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Short’s cure is the disease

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Issue 1727

What we think

Short’s cure is the disease

“SELF INDULGENT” and “intolerable”. That’s what Labour’s development secretary Clare Short says about people who protest against globalisation and the killer policies of the International Monetary Fund (IMF) and World Bank.

Short wants the law of the jungle, where the big capitalists try to devour the rest of us despite the suffering this causes. The United Nations Development Report for 1992 found that “as a result of economic crisis and the Structural Adjustment Programmes (SAPs) adopted in response, social spending has been sharply reduced in a large number of heavily indebted countries.

“This has had a direct effect on the population’s standard of living, infant mortality, school enrolment and nutrition.” Even the World Bank itself admitted a month ago that “in general there has been an upturn in growth across the globe, but the poor gain less during periods of economic expansion under structural adjustment programmes.” On average, economic growth in poor countries fell by two thirds after SAPs were introduced.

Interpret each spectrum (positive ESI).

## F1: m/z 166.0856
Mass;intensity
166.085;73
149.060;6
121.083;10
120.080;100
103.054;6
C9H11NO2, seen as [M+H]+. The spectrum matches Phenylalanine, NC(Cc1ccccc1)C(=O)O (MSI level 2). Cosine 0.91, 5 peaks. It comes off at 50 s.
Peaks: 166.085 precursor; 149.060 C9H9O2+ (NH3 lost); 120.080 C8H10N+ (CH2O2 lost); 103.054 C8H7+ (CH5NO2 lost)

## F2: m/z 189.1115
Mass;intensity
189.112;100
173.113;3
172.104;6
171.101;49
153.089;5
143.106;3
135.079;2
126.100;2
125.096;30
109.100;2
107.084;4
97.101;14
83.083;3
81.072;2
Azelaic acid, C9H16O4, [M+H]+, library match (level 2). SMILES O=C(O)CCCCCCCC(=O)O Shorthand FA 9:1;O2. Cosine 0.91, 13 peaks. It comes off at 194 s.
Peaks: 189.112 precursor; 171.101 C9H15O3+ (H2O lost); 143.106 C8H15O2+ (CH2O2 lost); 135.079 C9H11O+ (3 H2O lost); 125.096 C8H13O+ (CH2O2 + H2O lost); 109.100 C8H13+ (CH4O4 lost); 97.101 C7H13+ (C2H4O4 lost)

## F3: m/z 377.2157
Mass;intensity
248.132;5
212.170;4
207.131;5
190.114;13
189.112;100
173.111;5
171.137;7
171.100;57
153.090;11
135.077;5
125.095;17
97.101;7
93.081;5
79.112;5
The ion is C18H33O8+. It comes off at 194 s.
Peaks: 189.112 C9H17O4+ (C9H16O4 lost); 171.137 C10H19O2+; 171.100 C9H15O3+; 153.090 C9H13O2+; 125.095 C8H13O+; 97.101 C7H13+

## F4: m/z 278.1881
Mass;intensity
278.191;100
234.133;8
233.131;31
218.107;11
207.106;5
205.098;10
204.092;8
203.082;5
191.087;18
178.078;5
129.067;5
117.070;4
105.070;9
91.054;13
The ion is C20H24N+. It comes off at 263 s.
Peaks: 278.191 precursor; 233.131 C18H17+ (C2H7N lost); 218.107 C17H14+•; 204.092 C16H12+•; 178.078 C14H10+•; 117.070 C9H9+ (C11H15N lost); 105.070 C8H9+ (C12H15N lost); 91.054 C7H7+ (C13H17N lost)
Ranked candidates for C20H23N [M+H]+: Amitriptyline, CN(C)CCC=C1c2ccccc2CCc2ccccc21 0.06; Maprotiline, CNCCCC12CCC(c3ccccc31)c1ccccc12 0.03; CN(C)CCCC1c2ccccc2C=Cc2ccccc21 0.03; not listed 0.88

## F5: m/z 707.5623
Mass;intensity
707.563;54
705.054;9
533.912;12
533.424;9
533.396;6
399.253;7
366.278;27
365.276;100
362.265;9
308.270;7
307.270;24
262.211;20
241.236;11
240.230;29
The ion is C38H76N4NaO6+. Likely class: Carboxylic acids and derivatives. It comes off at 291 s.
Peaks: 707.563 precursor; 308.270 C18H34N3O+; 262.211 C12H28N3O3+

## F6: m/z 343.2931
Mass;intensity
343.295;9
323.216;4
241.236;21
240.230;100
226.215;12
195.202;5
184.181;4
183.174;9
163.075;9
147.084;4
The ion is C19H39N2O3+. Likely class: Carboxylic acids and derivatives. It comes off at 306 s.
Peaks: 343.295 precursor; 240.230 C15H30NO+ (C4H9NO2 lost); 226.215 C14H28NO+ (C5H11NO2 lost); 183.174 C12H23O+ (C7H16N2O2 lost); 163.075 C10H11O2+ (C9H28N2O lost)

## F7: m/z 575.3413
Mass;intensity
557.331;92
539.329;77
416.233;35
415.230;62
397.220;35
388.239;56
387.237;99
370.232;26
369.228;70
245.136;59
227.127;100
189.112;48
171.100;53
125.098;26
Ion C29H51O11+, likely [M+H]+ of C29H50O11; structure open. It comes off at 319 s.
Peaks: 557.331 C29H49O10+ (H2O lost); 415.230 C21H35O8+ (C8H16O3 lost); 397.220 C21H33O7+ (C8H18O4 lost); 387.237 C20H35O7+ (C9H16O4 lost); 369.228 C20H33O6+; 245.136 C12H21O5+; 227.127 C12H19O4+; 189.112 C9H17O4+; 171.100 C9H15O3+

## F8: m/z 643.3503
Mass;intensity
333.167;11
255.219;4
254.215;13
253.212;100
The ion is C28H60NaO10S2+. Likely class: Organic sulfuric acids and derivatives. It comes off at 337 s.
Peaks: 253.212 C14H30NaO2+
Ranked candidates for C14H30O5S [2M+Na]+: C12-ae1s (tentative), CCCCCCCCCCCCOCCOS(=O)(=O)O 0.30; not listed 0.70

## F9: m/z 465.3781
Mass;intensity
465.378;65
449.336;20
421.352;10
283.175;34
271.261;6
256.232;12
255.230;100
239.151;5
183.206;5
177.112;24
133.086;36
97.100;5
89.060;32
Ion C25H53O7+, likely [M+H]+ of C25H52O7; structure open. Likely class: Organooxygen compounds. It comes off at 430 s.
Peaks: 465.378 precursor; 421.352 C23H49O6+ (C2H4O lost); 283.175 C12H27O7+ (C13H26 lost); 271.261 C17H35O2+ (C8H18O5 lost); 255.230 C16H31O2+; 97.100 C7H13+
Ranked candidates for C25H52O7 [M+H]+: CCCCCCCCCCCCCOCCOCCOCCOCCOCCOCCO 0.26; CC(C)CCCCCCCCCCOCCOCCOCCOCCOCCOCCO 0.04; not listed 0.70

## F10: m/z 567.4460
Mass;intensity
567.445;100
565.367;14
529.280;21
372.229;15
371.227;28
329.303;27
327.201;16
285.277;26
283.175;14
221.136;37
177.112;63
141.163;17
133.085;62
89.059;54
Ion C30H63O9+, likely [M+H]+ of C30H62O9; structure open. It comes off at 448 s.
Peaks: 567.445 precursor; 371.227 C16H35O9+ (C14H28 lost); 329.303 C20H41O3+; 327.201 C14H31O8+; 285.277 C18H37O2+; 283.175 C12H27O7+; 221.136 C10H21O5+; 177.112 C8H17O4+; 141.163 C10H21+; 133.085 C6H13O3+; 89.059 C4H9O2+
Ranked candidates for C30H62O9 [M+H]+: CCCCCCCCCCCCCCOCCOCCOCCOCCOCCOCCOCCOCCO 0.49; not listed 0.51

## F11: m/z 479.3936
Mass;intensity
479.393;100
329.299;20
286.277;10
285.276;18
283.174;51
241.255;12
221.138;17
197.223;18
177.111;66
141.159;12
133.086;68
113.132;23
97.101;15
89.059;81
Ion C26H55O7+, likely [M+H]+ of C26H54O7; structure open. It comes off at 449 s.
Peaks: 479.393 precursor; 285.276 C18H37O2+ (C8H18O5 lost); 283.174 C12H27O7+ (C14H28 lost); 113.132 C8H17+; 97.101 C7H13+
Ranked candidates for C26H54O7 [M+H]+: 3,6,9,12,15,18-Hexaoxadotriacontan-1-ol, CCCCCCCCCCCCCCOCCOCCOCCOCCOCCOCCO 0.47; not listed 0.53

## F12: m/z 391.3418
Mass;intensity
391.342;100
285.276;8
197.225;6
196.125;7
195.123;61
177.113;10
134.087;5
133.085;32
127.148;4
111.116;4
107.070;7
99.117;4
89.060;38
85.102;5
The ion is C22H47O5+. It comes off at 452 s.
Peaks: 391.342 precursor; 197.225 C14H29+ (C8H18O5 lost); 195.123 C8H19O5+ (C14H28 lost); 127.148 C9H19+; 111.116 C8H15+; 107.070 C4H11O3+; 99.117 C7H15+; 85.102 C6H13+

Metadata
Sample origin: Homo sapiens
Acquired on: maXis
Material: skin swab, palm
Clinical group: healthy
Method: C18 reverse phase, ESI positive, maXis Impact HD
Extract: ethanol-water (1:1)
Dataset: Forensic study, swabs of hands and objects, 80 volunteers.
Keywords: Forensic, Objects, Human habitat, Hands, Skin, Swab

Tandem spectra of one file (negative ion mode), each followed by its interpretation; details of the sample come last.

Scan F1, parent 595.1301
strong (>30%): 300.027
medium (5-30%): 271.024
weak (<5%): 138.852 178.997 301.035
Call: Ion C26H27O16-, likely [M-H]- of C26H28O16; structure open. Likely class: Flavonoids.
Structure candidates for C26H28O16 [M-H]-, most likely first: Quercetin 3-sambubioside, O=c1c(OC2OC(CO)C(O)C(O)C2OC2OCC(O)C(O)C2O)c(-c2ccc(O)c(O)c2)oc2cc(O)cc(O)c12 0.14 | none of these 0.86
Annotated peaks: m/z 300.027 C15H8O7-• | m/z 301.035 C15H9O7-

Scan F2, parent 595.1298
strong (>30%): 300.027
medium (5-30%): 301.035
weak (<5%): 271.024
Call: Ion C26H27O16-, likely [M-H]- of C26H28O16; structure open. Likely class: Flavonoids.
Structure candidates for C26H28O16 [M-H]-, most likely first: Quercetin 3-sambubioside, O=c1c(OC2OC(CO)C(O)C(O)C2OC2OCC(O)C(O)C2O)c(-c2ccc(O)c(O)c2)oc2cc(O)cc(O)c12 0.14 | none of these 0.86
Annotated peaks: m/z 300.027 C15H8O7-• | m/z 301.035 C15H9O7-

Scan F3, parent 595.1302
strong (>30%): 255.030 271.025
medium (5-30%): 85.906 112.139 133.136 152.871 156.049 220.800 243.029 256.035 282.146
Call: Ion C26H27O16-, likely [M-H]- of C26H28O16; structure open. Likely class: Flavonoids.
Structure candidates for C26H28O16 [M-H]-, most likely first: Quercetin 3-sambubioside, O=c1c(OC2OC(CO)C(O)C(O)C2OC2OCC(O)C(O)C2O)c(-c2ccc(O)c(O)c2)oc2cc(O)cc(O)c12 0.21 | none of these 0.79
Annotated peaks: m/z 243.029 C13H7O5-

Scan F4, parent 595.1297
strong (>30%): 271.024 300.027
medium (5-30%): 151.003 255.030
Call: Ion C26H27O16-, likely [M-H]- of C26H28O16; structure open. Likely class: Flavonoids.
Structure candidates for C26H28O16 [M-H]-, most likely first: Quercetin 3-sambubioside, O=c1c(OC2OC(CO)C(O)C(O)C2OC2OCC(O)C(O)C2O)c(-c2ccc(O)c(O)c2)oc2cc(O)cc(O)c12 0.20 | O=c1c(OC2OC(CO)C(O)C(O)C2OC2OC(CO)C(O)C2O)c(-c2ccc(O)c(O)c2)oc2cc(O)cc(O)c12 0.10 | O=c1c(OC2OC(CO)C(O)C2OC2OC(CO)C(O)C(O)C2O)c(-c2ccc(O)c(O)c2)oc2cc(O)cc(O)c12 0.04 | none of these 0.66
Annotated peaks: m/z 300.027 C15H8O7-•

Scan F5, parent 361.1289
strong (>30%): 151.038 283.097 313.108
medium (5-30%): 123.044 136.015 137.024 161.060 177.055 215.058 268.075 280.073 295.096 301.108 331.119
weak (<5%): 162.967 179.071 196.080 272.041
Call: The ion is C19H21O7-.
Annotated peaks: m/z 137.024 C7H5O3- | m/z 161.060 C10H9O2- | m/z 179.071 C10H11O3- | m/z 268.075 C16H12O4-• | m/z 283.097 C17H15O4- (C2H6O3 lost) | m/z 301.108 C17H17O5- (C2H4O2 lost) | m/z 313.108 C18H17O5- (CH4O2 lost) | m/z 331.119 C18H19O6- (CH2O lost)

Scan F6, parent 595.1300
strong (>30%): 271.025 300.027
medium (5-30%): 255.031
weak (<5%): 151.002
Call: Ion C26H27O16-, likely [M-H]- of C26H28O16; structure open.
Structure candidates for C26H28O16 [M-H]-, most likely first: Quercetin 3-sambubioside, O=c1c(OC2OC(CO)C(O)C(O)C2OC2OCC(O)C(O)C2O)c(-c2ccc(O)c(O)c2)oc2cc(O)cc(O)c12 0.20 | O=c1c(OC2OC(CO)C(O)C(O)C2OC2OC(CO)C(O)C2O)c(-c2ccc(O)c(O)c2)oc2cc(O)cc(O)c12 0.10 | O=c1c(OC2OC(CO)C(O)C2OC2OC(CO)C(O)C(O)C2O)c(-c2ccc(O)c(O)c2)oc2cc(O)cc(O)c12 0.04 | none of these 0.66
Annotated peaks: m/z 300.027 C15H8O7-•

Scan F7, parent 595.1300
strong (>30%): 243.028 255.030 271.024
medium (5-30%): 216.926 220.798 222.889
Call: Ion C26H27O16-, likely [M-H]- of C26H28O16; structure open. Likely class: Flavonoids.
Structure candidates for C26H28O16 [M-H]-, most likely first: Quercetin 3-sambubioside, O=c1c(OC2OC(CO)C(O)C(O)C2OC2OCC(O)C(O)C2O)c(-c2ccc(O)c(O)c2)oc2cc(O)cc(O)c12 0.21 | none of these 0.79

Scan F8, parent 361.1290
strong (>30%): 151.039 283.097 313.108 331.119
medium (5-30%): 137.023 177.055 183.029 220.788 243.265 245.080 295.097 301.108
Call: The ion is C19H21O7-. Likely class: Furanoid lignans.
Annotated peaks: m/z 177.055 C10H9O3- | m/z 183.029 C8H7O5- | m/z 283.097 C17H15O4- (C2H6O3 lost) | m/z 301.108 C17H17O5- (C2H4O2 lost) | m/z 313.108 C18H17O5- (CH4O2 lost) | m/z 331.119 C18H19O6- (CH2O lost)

Christian Aid’s Mark Curtis, in response to Short, says, “Forty years ago the gap between the richest and the poorest people in the world was less than half what it is today.”

One example of what New Labour’s free trade message means came last week from Nicaragua in Latin America. The right wing Nicaraguan government, using the same language as Clare Short, launched a bitter attack on trade unions and anti-sweatshop campaigners who have criticised the clothing company Chentex.

This Nicaraguan-based clothing firm supplies some of the US’s main retailers such as Wal-Mart. Chentex pays 20 cents (13p) an hour to workers who stitch trousers that sell for $30 (20). Workers have given evidence of forced overtime, sackings, beatings, intimidation and low pay. Eleven union activists were sacked this year after an “illegal strike”. Clare Short is acting as the left face of murderers-the hatchet men of the multinationals, IMF and World Bank who preside over the deaths of 19,000 children a day.

But it is not just people in the West who have revolted against capitalist globalisation-millions of people in the Third World itself have as well. From Argentina to Zimbabwe, from Ecuador to Malawi, people have risen against precisely the policies that Short insists are good for them. The people who demonstrated in Seattle, Prague and Nice are on the side of those revolts which are the voice of hope in a brutal world.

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